Tackling the Heroin Crisis: Sister Cities Seattle and Bergen Working Together

Houses on the Water in Bergen Norwat

When you think of Bergen, Norway; the first thing that comes to mind is its picturesque harbor with its quaint wooden houses. The UNESCO World Heritage Site is one of the most photographed scenes in the world. It is no wonder that the postcard-perfect city set on a fjord against the backdrop of seven majestic mountains, served as the inspiration for many of the settings in Disney’s Frozen.

A native Seattleite, I have often made the observation that my own city is like “Bergen in larger format, but more modern.” Norway’s second city, like its sister city Seattle, is also a bustling center of business, industry, education, culture, and technology — a modern society through-and-through. But life in Bergen is not a fairytale: like other modern urban areas (including Seattle), it grapples with public health concerns related to heroin addiction.

Sister Cities International offers a unique network for solving problems and, as a citizen, I set out to learn more about the programs and services offered in Bergen for heroin addicts. Through sister city connections at City Hall, I was able to visit a safe injection site and a day rehabilitation center to see how Bergen supports citizens who are dealing with addiction. In 2014, the municipality made the decision to shut down Nygårdspark, a large greenbelt at the center of the drug scene, and increase initiatives for housing and addiction care.

Bergen has made significant progress since then: two day rehabilitation centers provide care and services; there is a safe injection site in operation; a full-scale housing program is in place for addicts; and first responders are on the street and prepared to administer antidotes and save lives. Another initiative is in place to eradicate Hepatitis-C.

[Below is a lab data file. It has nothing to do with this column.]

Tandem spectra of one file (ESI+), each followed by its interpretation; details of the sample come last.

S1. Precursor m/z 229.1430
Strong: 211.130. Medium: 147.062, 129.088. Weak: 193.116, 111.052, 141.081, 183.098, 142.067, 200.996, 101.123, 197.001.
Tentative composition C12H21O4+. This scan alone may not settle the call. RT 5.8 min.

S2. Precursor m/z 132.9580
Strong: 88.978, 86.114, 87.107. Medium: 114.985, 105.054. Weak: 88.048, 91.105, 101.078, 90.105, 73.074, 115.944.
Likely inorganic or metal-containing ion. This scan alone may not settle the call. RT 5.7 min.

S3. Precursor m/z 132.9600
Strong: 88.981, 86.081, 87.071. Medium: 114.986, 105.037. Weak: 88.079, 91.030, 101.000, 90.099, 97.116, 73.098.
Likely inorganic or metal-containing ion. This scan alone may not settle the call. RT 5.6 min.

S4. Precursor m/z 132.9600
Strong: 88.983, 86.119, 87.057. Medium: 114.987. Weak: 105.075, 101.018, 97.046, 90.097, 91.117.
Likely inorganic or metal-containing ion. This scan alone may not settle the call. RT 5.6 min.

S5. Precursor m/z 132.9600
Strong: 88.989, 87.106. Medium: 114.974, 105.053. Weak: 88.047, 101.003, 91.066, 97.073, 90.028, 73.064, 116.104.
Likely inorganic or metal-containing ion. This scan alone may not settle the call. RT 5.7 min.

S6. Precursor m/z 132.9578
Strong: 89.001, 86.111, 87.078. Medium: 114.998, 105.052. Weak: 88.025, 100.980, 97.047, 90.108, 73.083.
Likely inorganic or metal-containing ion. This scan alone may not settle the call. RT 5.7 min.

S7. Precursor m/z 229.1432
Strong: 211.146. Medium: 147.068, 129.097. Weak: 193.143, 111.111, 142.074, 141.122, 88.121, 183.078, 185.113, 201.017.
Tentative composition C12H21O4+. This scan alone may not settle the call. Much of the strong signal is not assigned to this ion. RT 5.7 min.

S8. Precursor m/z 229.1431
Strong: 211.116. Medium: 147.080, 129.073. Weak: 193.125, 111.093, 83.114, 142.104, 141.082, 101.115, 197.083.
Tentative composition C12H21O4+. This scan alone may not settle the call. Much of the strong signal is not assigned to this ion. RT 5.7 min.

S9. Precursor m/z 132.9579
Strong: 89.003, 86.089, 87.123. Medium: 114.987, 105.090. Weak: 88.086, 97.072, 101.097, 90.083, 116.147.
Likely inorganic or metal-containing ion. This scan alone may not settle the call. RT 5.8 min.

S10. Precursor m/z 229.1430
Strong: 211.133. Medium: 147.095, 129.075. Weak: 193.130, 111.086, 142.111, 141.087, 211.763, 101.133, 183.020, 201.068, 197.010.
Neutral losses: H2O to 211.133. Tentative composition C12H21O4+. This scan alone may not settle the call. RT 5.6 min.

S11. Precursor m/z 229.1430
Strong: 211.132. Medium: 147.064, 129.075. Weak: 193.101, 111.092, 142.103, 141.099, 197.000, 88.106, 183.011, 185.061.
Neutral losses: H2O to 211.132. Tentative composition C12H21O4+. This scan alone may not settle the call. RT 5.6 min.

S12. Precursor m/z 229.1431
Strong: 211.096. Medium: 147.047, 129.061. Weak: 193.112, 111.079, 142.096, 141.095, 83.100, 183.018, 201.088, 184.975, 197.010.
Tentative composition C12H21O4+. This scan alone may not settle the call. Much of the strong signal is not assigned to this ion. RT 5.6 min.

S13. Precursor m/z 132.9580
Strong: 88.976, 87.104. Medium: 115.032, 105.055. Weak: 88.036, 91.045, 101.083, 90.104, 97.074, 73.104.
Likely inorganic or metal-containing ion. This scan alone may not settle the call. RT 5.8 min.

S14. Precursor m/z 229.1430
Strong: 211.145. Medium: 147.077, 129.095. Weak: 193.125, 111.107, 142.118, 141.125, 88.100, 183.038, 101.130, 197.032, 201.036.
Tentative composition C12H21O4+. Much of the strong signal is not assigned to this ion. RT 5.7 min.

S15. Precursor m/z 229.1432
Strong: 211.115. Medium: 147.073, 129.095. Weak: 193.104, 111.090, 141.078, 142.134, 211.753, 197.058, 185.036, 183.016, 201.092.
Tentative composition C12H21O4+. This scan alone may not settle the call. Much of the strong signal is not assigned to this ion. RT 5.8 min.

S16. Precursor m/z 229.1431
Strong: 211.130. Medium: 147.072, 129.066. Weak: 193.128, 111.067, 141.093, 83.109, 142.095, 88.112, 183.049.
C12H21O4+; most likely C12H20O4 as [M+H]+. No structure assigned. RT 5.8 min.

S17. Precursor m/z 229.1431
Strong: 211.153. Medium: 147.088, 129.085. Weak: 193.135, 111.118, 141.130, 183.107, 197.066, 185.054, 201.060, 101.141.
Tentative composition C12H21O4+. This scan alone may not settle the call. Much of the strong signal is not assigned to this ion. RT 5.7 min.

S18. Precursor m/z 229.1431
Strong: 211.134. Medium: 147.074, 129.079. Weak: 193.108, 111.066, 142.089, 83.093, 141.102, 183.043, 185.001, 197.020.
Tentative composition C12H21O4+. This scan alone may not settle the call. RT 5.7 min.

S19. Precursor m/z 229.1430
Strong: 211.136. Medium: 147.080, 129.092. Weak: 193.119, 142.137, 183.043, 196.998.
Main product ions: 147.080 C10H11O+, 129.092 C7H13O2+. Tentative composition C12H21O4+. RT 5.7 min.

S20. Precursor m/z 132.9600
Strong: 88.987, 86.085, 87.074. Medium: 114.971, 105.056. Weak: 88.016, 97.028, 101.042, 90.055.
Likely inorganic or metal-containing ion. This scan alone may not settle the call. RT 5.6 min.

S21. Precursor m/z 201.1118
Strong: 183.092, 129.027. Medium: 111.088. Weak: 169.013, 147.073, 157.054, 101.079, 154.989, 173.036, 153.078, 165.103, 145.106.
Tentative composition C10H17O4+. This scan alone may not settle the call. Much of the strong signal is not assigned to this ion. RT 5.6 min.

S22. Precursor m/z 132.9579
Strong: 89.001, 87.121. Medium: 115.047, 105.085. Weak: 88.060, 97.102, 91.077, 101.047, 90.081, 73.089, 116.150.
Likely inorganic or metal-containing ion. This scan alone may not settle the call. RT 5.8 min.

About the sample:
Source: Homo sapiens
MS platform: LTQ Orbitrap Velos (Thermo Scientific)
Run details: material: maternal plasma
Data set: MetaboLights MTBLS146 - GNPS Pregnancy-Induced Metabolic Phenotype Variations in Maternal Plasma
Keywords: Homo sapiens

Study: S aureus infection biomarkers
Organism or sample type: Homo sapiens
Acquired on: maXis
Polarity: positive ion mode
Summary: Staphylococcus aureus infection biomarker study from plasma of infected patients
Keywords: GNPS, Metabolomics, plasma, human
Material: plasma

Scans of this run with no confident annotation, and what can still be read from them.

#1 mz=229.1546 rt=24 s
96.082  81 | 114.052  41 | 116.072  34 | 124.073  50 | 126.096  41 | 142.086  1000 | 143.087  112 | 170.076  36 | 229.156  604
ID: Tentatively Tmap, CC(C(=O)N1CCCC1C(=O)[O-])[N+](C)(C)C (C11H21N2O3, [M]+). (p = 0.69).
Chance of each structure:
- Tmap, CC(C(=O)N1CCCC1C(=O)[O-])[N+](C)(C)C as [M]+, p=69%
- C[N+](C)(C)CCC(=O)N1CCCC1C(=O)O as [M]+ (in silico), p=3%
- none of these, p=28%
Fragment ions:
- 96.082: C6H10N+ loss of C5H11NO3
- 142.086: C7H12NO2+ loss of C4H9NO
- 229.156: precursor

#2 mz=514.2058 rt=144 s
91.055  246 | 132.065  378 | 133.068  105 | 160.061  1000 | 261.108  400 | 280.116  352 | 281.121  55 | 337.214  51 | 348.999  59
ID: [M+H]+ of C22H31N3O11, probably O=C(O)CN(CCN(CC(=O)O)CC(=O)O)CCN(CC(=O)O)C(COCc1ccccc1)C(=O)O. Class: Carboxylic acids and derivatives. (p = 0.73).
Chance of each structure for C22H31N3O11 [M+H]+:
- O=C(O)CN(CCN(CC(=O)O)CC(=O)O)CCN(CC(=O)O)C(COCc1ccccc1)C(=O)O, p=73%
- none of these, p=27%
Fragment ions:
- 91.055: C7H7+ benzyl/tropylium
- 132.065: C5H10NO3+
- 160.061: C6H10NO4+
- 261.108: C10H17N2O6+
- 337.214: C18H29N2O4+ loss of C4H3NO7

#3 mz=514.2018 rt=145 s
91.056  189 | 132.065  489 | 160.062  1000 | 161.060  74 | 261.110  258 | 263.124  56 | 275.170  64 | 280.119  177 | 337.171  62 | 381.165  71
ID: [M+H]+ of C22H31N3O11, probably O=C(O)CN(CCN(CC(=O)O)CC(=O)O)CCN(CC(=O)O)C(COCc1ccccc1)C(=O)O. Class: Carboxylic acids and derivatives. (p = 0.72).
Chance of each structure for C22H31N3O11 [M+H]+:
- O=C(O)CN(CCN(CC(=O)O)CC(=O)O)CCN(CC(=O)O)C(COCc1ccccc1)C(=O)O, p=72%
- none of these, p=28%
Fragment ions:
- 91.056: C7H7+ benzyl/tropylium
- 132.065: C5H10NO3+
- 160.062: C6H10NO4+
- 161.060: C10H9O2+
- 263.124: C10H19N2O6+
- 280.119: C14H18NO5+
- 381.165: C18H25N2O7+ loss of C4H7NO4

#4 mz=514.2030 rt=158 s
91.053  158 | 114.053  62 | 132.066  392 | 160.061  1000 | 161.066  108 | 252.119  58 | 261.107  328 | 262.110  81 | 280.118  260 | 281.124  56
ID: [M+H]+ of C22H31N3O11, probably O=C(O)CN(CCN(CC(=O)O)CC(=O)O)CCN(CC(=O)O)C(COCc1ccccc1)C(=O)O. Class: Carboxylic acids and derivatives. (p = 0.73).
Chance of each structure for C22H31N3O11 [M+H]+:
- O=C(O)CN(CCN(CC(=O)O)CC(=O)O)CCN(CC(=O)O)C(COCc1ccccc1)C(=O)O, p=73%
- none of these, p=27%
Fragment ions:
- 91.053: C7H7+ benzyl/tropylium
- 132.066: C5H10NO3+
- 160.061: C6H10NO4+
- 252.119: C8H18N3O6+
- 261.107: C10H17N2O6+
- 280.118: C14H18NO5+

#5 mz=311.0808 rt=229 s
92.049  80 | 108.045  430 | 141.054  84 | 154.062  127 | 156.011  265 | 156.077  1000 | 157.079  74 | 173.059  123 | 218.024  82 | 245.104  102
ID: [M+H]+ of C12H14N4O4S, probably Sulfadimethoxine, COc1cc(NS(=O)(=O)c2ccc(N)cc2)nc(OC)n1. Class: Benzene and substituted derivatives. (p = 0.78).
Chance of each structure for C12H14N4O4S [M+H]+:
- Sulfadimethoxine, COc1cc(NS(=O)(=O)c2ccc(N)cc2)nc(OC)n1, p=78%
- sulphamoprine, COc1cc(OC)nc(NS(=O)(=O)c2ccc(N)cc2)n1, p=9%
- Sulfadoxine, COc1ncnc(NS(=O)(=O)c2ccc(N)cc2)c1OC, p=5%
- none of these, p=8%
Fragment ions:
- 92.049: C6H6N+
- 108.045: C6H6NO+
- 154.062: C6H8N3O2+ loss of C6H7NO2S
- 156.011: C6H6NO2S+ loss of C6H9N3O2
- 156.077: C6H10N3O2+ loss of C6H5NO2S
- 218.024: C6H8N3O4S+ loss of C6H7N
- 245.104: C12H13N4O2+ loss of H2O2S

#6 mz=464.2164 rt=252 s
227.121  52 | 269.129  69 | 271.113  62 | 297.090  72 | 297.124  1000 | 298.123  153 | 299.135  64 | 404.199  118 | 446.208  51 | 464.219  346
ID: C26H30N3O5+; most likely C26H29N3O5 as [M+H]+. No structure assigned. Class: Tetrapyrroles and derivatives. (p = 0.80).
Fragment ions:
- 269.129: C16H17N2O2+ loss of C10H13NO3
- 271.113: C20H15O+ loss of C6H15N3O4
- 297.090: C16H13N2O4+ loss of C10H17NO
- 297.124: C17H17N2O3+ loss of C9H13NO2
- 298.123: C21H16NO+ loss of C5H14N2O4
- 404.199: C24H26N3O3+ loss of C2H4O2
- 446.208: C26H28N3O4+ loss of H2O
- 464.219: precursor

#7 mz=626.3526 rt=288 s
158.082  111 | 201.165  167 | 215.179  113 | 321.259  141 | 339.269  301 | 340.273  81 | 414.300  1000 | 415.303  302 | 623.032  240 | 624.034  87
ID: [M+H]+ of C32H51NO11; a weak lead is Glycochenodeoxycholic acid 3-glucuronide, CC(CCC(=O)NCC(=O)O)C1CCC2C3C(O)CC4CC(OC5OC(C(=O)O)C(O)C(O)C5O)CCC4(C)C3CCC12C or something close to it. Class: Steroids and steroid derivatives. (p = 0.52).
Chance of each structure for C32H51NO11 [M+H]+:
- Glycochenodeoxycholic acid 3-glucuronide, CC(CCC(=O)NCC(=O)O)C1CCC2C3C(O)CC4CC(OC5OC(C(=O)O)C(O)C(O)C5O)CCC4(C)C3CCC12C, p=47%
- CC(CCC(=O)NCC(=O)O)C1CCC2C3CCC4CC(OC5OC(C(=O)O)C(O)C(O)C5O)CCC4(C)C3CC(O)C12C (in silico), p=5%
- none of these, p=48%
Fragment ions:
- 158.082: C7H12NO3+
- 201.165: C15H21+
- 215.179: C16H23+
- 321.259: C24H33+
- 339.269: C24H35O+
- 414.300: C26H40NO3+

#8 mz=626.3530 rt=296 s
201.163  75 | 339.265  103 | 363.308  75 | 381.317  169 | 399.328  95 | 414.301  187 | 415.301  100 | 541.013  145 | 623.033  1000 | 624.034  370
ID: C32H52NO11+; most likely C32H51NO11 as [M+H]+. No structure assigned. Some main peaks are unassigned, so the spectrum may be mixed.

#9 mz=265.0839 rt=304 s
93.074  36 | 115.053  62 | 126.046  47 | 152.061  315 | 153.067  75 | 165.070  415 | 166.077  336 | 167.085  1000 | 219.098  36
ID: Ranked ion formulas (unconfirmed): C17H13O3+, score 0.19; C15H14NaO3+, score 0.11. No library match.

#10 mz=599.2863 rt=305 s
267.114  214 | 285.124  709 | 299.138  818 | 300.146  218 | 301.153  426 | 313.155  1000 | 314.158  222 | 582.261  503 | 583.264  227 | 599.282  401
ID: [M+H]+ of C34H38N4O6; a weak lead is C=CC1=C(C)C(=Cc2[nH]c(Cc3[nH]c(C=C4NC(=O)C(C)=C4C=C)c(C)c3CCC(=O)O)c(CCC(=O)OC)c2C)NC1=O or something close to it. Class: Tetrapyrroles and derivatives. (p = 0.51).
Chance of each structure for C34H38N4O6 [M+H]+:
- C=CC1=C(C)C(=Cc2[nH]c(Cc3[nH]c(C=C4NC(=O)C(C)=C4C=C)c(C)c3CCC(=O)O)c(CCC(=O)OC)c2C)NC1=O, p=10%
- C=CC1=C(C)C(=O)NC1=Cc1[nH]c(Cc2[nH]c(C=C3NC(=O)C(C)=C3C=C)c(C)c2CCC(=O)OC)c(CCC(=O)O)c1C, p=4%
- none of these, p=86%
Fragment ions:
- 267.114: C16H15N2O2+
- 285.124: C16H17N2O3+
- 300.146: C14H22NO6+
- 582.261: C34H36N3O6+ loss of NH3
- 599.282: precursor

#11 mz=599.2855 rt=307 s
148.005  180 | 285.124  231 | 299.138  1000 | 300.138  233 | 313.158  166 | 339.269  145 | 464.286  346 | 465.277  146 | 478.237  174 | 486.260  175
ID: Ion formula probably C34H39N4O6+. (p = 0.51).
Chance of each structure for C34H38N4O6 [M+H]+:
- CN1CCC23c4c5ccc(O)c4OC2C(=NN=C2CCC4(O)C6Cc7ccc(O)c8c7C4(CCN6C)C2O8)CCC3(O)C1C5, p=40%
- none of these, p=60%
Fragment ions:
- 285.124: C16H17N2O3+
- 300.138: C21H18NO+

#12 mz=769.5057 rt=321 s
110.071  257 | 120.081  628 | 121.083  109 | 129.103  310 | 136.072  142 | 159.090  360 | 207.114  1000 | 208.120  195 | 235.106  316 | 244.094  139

Mayor Marte Mjos Persen cutting ribbon

Last fall, I had the pleasure of being present at the ceremony where the park was reopened. It was a happy day for the entire community. In the end, their streets were safer and help had come to some of their fellow citizens who needed it most.

My meetings with officials and clients at these facilities in Norway made a strong impression on me, and I knew I had to share what I learned back home. On the afternoon of May 3, leading experts from Seattle and Bergen will come together for a symposium at the Seattle Municipal Tower to share their experiences and best practices on dealing with heroin addiction as a public health issue. Seattle’s Deputy Mayor Shefali Ranganathan will welcome Lord Mayor Marte Mjøs Persen of Bergen who has been one of her city’s strongest advocates for progress and reform in addiction treatment. They will be joined by local public health authorities and officials from Seattle, Bergen, Vancouver, B.C.. and interested members from Seattle Sister Cities, as we work together across borders to tackle the heroin crisis.

For more information, please email [email protected] or call (206) 854–7693.

Further reading: New beginnings: A city park reopens and help comes to Bergen’s heroin addicts